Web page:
Infertility among couples can be due to many factors involving either or both partners. Among the factors are hormonal components which can directly or indirectly have an effect on the cause of the infertility. Hormones are secretions produced by glands and have an effect on target organs which are a distance from its site of production. The hormones are mainly transported by the blood stream to its target organs. Basically the intact functioning of the hormones in the relationship between the hypothalamus, pituitary and the genital tract are essential for the normal production of the egg or sperm. If it is disrupted or altered by effect of other hormones then it can have a negative outcome.
Types of hormone
The main hormones are gonadotropin releasing hormone (GnRH), follicule stimulating hormone (FSH), luteinizing hormone (LH), estrogen (female) and testosterone (male). GnRH is released by the hypothalamus and this stimulates the pituitary to produce FSH and LH. This is turn stimulates the ovary in the female and the testis in the male. There is usually a feedback mechanism which reduces or stops the production from the pituitary.
In the female, the ovary is stimulated to form follicles which will continue to grow till it achieves its maturity size. This is a cyclical process that happens over one month. While doing so it will produce estrogen in increasing amount and this will have an effect on the womb lining. In the mid cycle there is a surge of LH production from the pituitary gland which will trigger ovulation. Subsequent to that there will be a gradual increment in progesterone production by the ovary. This is important for the womb lining which will gradually thicken by the effect of progestogen to undergo changes and increased blood supply to be ready for implantation of the embryo.
In the male the FSH stimulates sperm production and certain functions in the testis while LH stimulates the testis to produce testosterone. This is usually a continuous process.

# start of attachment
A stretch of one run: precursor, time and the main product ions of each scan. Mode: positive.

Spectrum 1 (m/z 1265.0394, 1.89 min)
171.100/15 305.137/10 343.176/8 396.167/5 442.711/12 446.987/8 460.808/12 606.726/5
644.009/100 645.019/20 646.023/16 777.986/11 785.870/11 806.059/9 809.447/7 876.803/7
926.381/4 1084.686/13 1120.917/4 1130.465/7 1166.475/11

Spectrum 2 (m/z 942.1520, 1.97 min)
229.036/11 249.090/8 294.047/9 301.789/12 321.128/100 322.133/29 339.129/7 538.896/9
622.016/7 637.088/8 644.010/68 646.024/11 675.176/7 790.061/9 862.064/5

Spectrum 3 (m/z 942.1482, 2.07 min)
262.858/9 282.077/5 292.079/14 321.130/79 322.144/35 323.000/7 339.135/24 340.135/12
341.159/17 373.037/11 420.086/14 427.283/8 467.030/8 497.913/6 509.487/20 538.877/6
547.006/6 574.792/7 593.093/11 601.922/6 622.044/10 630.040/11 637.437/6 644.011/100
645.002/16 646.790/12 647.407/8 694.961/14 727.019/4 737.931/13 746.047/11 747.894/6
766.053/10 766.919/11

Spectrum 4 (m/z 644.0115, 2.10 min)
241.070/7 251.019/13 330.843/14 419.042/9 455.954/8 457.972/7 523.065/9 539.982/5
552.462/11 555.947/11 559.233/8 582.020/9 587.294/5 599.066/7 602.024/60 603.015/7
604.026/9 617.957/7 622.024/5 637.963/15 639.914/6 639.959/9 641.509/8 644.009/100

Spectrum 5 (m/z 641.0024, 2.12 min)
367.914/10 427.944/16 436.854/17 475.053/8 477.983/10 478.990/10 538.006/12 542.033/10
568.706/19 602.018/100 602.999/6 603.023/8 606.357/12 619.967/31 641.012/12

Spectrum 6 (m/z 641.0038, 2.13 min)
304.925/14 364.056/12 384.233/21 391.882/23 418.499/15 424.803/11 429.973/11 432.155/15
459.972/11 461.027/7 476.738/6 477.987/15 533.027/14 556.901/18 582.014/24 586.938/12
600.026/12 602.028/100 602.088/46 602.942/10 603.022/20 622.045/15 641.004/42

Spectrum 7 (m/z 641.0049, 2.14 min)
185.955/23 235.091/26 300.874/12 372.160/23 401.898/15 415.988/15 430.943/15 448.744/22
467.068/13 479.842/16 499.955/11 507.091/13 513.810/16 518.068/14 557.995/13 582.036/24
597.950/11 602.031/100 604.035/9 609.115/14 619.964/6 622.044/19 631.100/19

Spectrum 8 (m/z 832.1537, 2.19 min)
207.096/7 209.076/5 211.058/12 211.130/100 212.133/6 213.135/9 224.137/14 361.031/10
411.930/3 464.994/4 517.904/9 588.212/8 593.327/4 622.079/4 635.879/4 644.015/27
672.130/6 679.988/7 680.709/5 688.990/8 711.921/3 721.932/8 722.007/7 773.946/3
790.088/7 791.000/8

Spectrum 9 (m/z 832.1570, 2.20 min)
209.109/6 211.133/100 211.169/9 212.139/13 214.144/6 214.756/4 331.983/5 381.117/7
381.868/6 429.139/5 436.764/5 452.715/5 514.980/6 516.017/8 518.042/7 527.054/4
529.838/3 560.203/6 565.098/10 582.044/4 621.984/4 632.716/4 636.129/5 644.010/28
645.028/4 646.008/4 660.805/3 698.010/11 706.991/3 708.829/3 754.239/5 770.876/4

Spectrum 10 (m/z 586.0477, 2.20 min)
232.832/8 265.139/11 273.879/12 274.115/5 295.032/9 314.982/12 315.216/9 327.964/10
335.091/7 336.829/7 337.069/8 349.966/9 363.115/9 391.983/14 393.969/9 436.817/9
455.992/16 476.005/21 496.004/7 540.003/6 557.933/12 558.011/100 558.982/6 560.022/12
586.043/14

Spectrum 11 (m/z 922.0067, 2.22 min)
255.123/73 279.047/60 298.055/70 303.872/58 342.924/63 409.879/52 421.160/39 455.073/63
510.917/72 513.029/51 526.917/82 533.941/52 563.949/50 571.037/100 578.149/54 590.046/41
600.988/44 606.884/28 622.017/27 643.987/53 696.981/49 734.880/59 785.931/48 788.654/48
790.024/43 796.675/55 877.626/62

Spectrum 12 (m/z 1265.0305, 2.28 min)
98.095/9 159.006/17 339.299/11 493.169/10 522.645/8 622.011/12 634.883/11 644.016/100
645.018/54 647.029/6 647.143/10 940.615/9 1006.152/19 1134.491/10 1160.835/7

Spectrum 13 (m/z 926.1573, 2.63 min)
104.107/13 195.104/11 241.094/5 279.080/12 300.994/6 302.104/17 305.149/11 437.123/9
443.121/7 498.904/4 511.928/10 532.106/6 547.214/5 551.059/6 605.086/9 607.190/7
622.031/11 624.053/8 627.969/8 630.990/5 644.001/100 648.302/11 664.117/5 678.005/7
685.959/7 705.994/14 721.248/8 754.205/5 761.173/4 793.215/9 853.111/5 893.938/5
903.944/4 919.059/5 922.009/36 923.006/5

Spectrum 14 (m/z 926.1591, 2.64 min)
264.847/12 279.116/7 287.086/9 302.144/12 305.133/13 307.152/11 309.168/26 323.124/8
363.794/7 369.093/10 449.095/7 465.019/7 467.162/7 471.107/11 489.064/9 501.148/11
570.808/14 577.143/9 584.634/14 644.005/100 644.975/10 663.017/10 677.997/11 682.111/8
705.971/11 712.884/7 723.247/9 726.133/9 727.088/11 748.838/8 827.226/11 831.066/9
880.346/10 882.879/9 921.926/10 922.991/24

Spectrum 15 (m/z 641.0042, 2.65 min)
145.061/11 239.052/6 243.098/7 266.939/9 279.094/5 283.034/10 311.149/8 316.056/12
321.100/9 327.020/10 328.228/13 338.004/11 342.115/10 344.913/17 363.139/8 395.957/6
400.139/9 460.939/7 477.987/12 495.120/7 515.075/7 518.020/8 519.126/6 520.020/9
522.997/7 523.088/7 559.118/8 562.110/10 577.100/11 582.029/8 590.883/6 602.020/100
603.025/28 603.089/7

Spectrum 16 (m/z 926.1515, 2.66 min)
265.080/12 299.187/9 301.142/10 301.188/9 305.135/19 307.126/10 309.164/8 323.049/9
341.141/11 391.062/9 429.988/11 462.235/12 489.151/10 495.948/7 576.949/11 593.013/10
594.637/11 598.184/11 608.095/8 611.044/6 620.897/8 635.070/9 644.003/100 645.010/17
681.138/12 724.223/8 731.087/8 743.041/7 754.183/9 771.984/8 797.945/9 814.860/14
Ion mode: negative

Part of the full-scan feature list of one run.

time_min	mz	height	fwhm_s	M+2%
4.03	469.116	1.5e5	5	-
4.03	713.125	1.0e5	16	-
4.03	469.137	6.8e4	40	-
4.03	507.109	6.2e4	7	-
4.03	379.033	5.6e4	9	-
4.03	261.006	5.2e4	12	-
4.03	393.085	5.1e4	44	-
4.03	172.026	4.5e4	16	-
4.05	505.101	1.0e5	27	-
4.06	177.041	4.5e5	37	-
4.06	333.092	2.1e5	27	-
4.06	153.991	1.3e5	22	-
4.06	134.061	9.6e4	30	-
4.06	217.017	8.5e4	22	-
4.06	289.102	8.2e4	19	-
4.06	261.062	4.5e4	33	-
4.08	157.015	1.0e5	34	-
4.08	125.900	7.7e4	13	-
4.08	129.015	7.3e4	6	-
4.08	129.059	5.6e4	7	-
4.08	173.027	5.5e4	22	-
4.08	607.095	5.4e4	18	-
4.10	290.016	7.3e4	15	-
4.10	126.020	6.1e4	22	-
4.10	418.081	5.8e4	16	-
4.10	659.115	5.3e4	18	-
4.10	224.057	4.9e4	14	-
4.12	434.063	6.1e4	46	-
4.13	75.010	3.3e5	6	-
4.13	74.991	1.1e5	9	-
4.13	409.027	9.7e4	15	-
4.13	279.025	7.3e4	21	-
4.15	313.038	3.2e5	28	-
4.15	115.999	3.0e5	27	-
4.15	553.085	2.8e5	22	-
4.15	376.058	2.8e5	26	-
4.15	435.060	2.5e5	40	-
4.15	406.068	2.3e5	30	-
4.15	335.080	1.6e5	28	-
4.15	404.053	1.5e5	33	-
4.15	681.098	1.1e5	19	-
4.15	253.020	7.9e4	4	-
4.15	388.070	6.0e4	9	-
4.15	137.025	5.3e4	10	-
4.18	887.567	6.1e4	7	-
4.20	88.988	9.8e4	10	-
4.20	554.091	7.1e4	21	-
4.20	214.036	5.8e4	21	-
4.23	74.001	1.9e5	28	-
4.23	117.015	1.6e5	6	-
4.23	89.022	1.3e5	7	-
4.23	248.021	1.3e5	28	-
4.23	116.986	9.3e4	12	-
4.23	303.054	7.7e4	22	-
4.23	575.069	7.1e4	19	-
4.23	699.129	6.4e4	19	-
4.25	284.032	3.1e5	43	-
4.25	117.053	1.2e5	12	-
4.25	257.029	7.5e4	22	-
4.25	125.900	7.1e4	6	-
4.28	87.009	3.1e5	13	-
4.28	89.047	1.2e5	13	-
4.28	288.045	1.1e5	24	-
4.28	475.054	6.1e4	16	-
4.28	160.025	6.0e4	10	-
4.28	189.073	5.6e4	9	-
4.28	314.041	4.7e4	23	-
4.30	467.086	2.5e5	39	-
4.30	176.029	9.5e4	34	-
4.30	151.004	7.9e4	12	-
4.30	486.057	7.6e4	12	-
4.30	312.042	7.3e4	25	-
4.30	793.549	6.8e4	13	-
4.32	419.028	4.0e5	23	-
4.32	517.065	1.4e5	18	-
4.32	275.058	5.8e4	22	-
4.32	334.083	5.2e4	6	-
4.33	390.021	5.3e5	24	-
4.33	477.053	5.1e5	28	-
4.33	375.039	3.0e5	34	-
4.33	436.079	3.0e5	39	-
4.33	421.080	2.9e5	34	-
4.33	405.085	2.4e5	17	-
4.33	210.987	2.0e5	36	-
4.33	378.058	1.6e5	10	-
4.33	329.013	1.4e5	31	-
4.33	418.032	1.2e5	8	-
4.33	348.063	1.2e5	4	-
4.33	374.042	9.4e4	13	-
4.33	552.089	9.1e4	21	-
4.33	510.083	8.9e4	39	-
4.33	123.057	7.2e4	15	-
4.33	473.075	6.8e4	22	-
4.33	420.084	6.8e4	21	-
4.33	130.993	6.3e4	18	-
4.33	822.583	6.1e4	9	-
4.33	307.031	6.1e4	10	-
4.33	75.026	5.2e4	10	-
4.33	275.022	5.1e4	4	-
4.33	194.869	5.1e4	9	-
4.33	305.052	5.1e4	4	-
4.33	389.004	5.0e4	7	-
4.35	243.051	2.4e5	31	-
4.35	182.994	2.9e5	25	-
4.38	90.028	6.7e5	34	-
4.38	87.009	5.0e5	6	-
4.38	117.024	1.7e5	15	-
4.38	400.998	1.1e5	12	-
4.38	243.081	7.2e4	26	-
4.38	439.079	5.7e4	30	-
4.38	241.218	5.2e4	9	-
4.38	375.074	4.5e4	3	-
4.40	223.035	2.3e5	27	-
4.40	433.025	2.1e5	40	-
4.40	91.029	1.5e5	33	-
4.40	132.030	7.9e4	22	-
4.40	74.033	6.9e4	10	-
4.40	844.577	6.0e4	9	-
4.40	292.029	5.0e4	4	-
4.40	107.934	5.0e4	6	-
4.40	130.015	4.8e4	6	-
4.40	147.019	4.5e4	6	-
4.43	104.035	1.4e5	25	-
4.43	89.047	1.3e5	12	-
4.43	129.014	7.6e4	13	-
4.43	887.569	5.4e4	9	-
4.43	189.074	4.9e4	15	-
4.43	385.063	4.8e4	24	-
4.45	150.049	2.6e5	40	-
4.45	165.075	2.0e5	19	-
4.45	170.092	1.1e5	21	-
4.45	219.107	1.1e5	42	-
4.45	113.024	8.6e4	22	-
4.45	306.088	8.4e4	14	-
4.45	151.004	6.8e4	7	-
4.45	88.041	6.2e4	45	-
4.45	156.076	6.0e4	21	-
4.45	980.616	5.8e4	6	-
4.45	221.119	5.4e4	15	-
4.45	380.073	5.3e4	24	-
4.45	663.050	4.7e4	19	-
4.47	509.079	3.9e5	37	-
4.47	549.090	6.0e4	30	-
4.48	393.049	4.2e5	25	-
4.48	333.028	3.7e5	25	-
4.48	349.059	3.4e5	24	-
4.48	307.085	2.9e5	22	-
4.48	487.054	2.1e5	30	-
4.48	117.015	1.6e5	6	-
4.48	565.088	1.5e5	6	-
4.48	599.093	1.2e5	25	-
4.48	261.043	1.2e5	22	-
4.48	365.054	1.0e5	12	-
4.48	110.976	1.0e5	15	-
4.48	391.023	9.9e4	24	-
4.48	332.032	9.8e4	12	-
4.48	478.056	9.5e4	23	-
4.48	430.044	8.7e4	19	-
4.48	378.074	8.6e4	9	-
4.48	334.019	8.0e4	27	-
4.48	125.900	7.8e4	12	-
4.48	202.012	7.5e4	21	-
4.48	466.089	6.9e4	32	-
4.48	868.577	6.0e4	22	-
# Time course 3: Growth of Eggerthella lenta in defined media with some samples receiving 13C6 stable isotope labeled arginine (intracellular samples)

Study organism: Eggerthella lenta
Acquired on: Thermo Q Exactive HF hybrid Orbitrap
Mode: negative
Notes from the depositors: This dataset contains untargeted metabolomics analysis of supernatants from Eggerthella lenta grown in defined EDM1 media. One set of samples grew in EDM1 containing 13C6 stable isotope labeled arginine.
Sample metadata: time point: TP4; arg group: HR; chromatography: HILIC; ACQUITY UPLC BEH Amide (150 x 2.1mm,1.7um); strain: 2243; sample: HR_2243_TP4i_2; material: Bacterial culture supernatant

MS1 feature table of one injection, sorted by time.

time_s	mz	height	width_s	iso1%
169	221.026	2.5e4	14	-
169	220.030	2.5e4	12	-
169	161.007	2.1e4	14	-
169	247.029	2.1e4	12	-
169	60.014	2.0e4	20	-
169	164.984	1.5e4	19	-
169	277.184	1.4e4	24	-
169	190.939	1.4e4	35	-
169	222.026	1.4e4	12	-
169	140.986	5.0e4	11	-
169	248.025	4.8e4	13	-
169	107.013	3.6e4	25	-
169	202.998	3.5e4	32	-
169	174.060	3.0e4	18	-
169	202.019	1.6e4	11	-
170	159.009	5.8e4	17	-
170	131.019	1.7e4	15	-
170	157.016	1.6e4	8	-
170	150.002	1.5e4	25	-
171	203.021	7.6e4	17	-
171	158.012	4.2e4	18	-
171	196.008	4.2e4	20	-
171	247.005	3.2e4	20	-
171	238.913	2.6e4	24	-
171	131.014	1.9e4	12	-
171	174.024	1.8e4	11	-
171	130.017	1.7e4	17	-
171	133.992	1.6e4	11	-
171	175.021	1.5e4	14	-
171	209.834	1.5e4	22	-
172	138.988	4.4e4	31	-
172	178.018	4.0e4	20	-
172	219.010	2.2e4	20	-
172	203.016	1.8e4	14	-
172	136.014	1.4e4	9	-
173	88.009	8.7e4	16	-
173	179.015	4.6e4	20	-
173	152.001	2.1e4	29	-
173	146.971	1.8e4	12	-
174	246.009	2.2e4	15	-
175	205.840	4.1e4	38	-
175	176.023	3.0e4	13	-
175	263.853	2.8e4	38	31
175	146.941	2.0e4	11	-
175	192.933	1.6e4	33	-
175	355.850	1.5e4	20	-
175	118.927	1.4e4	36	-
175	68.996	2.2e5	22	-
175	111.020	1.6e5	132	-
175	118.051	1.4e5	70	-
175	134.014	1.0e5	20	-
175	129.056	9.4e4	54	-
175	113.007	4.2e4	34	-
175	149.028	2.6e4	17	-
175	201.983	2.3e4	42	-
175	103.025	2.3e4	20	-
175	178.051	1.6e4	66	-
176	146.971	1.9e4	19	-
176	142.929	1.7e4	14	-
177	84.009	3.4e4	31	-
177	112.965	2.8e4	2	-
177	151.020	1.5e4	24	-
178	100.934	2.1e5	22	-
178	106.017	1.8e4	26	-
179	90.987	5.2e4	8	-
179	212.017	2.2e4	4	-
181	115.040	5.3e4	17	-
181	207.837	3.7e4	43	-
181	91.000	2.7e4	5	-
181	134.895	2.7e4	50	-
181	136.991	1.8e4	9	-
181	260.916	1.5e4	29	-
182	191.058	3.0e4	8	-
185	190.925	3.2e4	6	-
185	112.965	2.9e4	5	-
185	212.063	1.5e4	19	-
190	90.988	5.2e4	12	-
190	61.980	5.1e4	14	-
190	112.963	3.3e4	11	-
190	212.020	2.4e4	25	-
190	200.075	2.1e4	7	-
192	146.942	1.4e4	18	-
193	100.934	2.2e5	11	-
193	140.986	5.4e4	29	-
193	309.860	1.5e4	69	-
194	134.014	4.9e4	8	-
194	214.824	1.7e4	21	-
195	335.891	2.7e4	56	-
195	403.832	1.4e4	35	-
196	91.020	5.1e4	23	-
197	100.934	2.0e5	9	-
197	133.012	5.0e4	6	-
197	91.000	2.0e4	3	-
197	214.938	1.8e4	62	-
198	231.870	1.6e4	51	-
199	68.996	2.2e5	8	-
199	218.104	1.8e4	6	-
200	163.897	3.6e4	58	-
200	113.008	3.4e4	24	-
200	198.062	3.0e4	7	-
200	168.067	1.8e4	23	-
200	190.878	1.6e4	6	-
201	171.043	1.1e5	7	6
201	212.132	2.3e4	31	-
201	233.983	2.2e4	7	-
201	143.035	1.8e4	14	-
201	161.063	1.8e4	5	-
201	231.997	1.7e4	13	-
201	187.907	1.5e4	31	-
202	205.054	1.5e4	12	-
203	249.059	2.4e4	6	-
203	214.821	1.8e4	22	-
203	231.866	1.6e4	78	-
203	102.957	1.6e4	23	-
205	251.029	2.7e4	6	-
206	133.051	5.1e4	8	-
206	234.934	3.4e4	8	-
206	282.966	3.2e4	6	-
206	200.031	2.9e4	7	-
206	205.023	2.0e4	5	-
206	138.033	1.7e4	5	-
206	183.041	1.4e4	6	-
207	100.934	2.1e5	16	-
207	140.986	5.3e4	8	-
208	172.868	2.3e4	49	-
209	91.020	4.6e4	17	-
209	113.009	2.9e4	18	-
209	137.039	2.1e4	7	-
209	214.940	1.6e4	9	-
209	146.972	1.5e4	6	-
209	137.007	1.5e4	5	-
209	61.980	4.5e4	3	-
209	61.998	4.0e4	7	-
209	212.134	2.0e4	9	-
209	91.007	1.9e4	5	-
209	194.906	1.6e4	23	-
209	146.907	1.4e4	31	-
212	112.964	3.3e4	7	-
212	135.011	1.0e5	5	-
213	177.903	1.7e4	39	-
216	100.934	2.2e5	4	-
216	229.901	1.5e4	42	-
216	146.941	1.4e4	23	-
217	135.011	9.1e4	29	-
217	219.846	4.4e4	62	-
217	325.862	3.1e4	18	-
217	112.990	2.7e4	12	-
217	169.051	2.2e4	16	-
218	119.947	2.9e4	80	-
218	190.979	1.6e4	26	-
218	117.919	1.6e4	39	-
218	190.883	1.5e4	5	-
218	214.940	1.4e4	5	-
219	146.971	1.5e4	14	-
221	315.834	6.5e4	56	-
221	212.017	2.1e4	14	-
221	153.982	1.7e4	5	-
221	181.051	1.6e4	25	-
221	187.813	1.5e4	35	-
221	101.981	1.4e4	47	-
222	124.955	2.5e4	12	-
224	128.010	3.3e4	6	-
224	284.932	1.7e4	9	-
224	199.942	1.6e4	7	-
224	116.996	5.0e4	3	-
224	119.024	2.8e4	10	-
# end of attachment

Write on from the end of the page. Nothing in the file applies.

Role of hormones in infertility
If there is reduced FSH / LH production from the pituitary, then there will impaired gamete production whether for the male or female. This can be a result of inadequate production from the start or as a result of damage to the pituitary gland due to any growth in the gland, injuries, reduced blood supply due to diseases of the blood vessels, radiation, etc. They may also manifest other abnormalities as a result of other hormonal deficiencies for example stunted growth.
The usual hormonal problem in the female patient is due to inadequate or abnormal response in the ovary as in polycystic ovarian syndrome. The polycystic ovarian syndrome is characterised by excessive weight gain, excessive facial or body hair and irregular menstrual cycles. This results in abnormal production of estrogen and failure to have the LH surge for ovulation, thus there is inadequate progesterone production. Therefore failure to ovulate results in infertility and irregular menstrual cycles.
While in the male partner the hormonal abnormality is usually as a result of damage to the testis and thus not responding to the stimulation from the pituitary.
Sometimes other hormones can also have negative influence on the gametes. The commonest are raised prolactin hormone and abnormal thyroid hormone levels. These disrupt the normal hormonal axis resulting in anovulation or reduced sperm formation.
Hormone levels can also be affected by everyday events such as stress, changes in lifestyle like weight loss and gain and workplace or home events. This ovulation and as a consequence fertility can be affected.
|Last Reviewed||:||20 January 2014|
|Writer||:||Dr. Kannappan a/l Palaniappan|